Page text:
As investors soured on his bets, records show Woodford paid himself handsome dividends
Ahead of the implosion of his flagship fund and his reputation as one of the UK’s most savviest stock pickers, Neil Woodford paid himself and his business partner £13.8 million in dividends in the year leading up to the impasse.
For the period between April 1, 2018, to March 31, 2019 — Woodford Investment Management made a post-tax profit of about £16.3 million, records posted on Companies House on Monday show. The company paid Woodford Capital, an unlimited company owned by Woodford (with a 65% stake) and his business partner Craig Newman (with the remaining 35% stake) £13.8 million in dividends (£9 million and £4.8 million, respectively).
But trouble for Woodford was already brewing before March. Earlier in the month, the embattled veteran was chiding his critics for steering investors away and sullying his reputation, in an attempt to stifle the bloodletting in his flagship Woodford Equity Income Fund. In an interview with the Financial Times, Woodford said the rate of withdrawals from the fund put him at risk of being “out of business in about two-and-a-half years.” In the year ending March 31, 2018, Woodford Investment Management made an after-tax profit of £33.7 million.
After 26 years at Invesco, Woodford launched his cornerstone equity income fund in 2014, raising billions to invest in the life sciences. But some of his bets — such as Prothena, Circassia and Northwest Bio, turned sour, and those wrinkles culminated in a long period of weak returns. Woodford originally anchored his reputation as a blue-chip investor in companies like GSK, but rattled by Gilead’s HIV prowess, he elected to part ways with the British drugmaker in 2017 in a lengthy blog post entitled “Glaxit.”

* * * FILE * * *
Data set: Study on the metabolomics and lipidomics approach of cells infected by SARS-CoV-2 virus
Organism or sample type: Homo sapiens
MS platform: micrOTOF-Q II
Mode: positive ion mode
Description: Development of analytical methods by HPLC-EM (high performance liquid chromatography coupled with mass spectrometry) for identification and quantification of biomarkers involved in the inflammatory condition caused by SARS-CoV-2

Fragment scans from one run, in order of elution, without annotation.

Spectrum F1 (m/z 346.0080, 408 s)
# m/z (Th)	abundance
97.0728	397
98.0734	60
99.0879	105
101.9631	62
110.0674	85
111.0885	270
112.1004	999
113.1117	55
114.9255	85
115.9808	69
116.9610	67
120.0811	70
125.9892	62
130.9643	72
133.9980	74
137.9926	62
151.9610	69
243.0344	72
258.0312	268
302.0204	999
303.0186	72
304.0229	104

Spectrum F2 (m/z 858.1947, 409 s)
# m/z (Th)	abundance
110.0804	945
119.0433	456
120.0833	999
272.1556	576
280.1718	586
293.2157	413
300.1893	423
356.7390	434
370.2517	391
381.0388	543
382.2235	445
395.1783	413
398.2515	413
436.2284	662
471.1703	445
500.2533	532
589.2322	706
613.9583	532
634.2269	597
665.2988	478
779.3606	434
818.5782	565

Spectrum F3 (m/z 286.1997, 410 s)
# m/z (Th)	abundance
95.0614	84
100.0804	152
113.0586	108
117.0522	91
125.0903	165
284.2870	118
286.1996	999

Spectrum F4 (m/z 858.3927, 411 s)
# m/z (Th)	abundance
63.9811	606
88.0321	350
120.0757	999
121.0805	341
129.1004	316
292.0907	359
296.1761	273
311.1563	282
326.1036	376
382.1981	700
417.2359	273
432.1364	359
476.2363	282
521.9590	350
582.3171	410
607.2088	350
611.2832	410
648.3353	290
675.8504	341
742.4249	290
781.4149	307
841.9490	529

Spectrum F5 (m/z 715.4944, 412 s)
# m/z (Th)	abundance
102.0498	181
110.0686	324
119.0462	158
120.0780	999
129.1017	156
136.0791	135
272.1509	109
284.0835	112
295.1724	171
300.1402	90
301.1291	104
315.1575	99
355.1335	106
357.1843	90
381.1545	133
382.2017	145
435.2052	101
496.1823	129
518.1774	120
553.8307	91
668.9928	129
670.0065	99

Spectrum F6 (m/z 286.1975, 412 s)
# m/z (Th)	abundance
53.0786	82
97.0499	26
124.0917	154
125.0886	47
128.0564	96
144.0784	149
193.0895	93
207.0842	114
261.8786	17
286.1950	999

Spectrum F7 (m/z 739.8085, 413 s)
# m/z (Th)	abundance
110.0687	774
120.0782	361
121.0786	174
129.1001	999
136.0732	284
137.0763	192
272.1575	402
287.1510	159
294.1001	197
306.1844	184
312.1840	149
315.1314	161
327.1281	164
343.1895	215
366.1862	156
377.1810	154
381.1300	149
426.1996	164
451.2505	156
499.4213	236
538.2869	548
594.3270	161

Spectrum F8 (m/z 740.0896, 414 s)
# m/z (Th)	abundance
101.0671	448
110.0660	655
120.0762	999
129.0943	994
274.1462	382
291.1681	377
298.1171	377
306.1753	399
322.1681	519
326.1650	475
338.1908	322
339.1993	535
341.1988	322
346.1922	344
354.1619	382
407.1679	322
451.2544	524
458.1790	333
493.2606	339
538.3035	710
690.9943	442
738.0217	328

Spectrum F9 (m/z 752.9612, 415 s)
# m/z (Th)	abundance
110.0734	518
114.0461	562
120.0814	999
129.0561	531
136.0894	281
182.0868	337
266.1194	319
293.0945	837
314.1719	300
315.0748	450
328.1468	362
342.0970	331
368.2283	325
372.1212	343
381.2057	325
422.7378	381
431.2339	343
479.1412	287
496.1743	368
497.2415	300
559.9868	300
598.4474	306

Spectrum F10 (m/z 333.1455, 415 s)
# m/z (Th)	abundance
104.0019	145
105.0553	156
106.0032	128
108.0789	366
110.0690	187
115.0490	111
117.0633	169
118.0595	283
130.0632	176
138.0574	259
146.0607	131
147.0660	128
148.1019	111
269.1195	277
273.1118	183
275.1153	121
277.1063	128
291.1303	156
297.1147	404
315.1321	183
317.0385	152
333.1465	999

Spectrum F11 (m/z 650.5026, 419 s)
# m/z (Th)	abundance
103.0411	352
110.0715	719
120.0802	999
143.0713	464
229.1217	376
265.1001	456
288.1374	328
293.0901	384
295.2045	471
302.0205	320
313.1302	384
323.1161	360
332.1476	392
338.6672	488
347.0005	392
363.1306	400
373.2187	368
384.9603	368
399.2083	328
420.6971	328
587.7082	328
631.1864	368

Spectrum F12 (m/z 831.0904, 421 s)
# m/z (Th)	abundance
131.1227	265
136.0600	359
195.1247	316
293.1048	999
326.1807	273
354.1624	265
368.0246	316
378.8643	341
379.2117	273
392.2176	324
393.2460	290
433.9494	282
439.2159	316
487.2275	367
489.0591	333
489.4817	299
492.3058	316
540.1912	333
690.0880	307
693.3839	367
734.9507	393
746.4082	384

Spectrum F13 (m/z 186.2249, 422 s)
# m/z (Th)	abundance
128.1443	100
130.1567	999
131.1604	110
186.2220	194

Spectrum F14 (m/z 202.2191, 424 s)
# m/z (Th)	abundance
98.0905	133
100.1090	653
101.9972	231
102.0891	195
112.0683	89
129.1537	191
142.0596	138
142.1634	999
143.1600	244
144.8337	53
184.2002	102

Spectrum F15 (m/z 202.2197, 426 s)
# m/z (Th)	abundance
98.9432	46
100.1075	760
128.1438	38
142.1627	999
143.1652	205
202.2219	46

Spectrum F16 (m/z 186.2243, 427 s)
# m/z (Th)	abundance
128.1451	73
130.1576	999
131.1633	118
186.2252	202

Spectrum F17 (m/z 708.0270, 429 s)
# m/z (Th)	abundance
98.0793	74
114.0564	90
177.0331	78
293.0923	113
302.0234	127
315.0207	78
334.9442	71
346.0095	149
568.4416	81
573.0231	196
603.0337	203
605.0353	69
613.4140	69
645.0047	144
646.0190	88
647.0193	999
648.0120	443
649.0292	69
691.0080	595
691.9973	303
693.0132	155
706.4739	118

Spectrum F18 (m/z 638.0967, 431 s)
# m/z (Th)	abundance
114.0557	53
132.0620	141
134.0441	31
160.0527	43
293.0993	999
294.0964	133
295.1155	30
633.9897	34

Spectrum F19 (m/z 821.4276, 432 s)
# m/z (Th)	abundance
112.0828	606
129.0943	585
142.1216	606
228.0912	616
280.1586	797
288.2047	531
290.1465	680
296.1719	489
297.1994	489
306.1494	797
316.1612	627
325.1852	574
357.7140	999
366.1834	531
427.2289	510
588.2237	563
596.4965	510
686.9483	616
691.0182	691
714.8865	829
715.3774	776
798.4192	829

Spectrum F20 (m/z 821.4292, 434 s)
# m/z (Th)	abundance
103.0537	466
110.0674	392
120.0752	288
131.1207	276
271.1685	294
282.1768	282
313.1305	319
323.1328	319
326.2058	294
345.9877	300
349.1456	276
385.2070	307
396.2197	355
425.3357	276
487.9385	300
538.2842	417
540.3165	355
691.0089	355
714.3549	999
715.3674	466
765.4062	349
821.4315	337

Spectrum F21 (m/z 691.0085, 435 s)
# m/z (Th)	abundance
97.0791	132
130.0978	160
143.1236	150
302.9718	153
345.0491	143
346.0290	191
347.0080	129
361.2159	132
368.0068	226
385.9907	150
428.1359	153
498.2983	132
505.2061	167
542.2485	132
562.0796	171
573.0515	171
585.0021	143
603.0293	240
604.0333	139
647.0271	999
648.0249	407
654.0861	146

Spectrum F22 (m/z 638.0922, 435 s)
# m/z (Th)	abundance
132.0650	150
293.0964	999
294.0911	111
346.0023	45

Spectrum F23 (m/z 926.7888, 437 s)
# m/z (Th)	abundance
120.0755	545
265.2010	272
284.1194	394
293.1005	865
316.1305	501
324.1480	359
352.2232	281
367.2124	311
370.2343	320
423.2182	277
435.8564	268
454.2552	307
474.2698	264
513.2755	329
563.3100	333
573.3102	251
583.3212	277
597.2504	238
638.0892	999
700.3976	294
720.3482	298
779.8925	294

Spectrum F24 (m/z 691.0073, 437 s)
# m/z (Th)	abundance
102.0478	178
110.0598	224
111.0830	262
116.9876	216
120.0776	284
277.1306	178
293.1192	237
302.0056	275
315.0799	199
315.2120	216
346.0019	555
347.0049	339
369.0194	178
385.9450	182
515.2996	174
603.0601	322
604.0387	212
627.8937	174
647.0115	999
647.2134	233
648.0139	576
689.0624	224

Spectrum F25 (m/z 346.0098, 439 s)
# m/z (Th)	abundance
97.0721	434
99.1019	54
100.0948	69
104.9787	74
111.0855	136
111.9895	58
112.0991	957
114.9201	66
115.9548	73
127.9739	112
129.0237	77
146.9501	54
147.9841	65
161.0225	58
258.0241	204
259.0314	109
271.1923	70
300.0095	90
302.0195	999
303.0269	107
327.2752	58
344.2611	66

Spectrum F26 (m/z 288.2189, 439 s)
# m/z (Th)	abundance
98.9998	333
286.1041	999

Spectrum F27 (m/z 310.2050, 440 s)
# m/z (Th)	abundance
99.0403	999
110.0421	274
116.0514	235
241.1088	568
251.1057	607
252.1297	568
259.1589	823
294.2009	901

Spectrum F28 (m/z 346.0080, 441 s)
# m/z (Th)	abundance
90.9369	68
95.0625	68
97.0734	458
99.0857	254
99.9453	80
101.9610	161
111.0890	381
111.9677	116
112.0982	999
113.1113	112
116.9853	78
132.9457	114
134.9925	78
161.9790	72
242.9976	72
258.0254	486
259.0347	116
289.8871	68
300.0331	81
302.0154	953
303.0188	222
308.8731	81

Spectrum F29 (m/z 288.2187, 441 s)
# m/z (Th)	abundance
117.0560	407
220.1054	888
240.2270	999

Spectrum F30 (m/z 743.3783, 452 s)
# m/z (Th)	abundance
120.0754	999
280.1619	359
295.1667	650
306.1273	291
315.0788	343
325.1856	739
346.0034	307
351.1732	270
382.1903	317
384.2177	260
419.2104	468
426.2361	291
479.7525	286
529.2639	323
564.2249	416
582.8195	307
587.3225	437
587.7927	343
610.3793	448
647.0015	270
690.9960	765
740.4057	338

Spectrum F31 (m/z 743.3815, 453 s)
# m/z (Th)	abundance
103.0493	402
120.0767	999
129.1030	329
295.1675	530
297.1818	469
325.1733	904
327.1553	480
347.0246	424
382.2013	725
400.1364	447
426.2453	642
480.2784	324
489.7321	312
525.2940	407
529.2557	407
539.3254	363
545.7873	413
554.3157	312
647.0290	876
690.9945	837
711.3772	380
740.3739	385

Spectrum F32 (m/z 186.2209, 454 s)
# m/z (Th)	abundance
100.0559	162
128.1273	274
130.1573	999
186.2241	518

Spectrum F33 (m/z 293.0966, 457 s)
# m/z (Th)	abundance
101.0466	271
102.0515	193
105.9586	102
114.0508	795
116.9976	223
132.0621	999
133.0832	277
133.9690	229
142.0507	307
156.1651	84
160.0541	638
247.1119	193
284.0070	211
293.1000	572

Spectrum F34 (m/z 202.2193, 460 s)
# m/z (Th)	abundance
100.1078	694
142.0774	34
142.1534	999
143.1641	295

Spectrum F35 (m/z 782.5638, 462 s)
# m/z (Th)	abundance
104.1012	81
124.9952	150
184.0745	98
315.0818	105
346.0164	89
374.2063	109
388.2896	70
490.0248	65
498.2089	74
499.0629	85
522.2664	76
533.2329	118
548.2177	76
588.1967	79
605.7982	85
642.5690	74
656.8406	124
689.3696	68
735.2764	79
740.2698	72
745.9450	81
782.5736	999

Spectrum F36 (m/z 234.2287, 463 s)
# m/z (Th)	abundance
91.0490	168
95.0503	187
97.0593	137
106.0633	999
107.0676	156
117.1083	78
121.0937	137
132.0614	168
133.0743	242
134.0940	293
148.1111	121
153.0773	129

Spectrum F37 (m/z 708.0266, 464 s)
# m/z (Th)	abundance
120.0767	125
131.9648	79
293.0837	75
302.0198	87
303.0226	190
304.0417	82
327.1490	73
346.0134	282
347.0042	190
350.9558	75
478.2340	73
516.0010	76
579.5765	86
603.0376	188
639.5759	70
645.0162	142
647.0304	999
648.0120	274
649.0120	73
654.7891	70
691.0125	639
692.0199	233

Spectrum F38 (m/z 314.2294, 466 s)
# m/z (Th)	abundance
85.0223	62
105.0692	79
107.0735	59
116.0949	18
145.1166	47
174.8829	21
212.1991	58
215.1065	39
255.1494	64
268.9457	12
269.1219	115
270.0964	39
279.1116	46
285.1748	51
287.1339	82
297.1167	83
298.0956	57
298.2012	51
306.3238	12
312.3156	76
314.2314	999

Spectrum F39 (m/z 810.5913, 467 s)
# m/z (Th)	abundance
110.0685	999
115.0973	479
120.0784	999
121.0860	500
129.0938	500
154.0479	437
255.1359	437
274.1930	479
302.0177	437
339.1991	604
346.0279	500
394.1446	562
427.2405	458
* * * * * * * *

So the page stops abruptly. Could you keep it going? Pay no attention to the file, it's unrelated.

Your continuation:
As the trust in Woodford’s bets waned (the size of the fund shrank from £10.2 billion to £3.7 billion in two years), he attempted to shackle his investors by suspending their ability to redeem any liquidity from the fund. Adding fuel to the fire, Woodford refused to waive his £100,000-a-day investment management fee for the cornerstone fund, ignoring outrage from the UK’s Financial Conduct Authority, and the chair of the Treasury select committee.
The saga lingered on when in July Link Fund Solutions (the official holder of the Woodford Equity Income Fund) said investors would be thwarted from redemptions, sales or other transactions for an additional 28 days. In the first days of suspension, Woodford’s team sold at least £300 million in assets in attempt to shift away from private companies toward more liquid stocks.
Meanwhile, Woodford’s other funds also suffered. Hargreaves Lansdown, which has in the past sold and promoted the Woodford funds via its retail investment platform, withdrew £45 million — its entire position — from the investment manager’s Income Focus Fund. The performance of the Woodford Patient Capital Trust also took a hit. Brexit uncertainty at the time did not help, with nervous investors withdrawing an eye-popping £15.3 billion out of UK Equity Income funds in general in the 16 months leading up to April 2019, according to data compiled by Morningstar.
By October, the disgraced Woodford was fired and his flagship Equity Income Fund was dismantled. “This was Link’s decision and one I cannot accept, nor believe is in the long-term interests [of investors],” he told Reuters.
The scandal has made life difficult for the companies Woodford once endorsed, which have since borne the brunt of his fall from grace. Several drugmakers, such as Arix Biosciences, Autolus, and Prothena have either become a prime target for short attacks or seen exaggerated reactions to setbacks.